Sunday, 9 September 2018

Malido (Parsi Style Pudding made for Religious Ceremonies)

Parsi Malido
A labour of love, a mix of ethnicities, a recipe made only for Jasans (Zoroastrian prayer ceremonies) and immune to modern twists and tweaks is - the Malido. At the onset it starts off like the churma/ choorma (a popular Haryanvi, Rajasthani, Bihari, Uttar Pradeshi and Awadhi delicacy from India of coarsely ground wheat crushed and cooked with ghee [clarified butter] and sugar.) except that the Malido uses twice as much semolina to wheat flour and is cooked in sugar syrup and finished off with a happy addition of eggs (to give it a creamy depth, the main texture of the dish being coarse). You can skip the eggs, but Parsis consider a house without eggs no less than a national calamity, so.... you get the drift.

If I had to describe what the Malido is to a non Parsi, I'd say its a mix between a choorma ladoo and suji (semolina) halwa.

Now like most of my tweaks to good ole' Parsi recipes, I once tried making the malido without frying the flat breads and mincing them to a fine powder. The result was an illegitimate offspring of a day old roti (Indian flatbread) and Ravo (Parsi style semolina milk pudding) and though palatable, was nothing close to what the Malido is supposed to be - coarse!.

So cutting back on 95% of the ghee was clearly not an option here. However downsizing it by 40% and reducing the sugar by 30% , I finally managed to create an exact replica of the Malido, my Parsi taste buds are so used to devouring since the last thirty odd years.

I must warn you here that this IS a labour of love and one does need a sizable excuse to spend half an afternoon with a multiple of kitchen occupants. (Mine was an unwell pre schooler asking for some), and a parent can't say no to a sweet face....

Malido is best enjoyed, if eaten fresh and slightly warm, along with a unique Parsi flat bread called the Papri. The salty taste of the Papri brings out the inherent flavor of the Malido. A unique Parsi sweetmeat, indeed.

Makes about 600 grams of Malido
Here's the recipe

You will need:

1/2 cup semolina (suji/ rava/ ferina/ cream of wheat)
1/4 cup atta (whole wheat flour)
1/4 teaspoon salt
1/2 cup ghee (clarified butter)
3/4 cup sugar
1/4 + 1/2 cup water
1+1/2 teaspoons vanilla essence
3 cardamom pods - powdered
1/4 teaspoon nutmeg powder
2 eggs - optional
1/4 cup mix of chopped almonds, cashews, charoli nuts and raisins - to garnish


In a bowl mix together the semolina and whole wheat flours with some salt, whisk well.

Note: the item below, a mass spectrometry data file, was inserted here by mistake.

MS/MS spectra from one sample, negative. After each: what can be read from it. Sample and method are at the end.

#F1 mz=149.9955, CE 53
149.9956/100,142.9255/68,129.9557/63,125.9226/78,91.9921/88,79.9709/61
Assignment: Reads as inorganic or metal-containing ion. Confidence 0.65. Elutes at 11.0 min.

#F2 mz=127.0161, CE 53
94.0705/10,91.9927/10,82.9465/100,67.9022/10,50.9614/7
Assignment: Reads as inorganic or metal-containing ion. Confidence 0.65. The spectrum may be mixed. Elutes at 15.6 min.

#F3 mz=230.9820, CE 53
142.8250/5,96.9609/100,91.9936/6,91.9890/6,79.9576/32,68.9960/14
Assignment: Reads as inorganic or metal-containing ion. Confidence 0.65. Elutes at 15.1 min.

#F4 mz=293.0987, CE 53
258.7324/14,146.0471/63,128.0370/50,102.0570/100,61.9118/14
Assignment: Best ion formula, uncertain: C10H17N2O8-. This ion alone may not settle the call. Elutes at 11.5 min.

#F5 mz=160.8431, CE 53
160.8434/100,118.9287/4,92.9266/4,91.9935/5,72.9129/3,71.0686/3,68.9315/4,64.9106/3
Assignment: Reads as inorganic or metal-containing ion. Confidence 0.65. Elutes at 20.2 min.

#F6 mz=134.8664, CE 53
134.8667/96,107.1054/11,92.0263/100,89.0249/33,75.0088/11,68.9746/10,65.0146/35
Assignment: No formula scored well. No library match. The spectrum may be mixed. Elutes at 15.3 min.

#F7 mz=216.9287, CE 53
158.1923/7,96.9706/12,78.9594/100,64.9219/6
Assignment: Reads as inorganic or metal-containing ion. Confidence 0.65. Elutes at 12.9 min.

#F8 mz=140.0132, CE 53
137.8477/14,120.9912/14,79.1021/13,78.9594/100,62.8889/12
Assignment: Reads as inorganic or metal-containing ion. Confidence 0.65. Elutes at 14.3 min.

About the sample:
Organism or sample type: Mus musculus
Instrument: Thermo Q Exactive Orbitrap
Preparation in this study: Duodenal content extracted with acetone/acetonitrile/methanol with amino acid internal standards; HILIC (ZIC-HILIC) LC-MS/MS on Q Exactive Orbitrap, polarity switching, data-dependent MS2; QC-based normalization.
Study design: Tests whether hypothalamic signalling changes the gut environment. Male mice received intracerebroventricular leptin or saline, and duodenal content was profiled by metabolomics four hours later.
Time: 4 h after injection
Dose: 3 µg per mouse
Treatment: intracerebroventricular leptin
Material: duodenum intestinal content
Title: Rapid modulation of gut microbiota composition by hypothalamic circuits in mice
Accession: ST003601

To this add in 1 tablespoon ghee and a little water (about 1/4 cup) to make a stiff dough.

Allow the dough to rest for 20 minutes.

Now pluck out small portions of the dough to make small sized flat discs, make them as thin as you can, they will fry faster that way.

Now heat all the remaining ghee in heavy bottomed kadhai (wok) over medium low heat.

Fry the discs in small batches until they turn a reddish golden in colour and are cooked all the way through.

Remove onto a kitchen towel and allow to cool down.

Once cool pulse the fried discs in a blender or food processor to obtain a coarse powder. (Do
not grind to a fine powder).

To make the sugar syrup boil 1/2 cup water along with the sugar until a slightly thick consistency is achieved (no need for one or two strands to form as this is a soft set pudding).

Now fry the powdered discs in the same ghee for another 5 - 7 minutes till it starts to waft a pleasant aroma.

Add in the sugar syrup and cook till the syrup just begins to be absorbed by the powder.

Switch off the heat and transfer the wok onto your kitchen counter, here allow to cool for 5 minutes.

After 5 minutes, add in two beaten eggs, incorporate into the mix and then put the wok back to LOW heat.

Cook till the eggs are absorbed in the mixture, the mixture leaves the sides of the wok and a spoon inserted in the center doesn't fall off.

Remove from the heat and add in the nutmeg and cardamom powders along with the vanilla essence.

Garnish with mixed dried fruits of your choice.


1 comment:

Search This Blog

Meat'less' balls in Marinara (made with millets and sprouts)

Meat'less' Balls in Marinara A wise friend once told me, that to move a step ahead you sometimes need take two steps behind, Ev...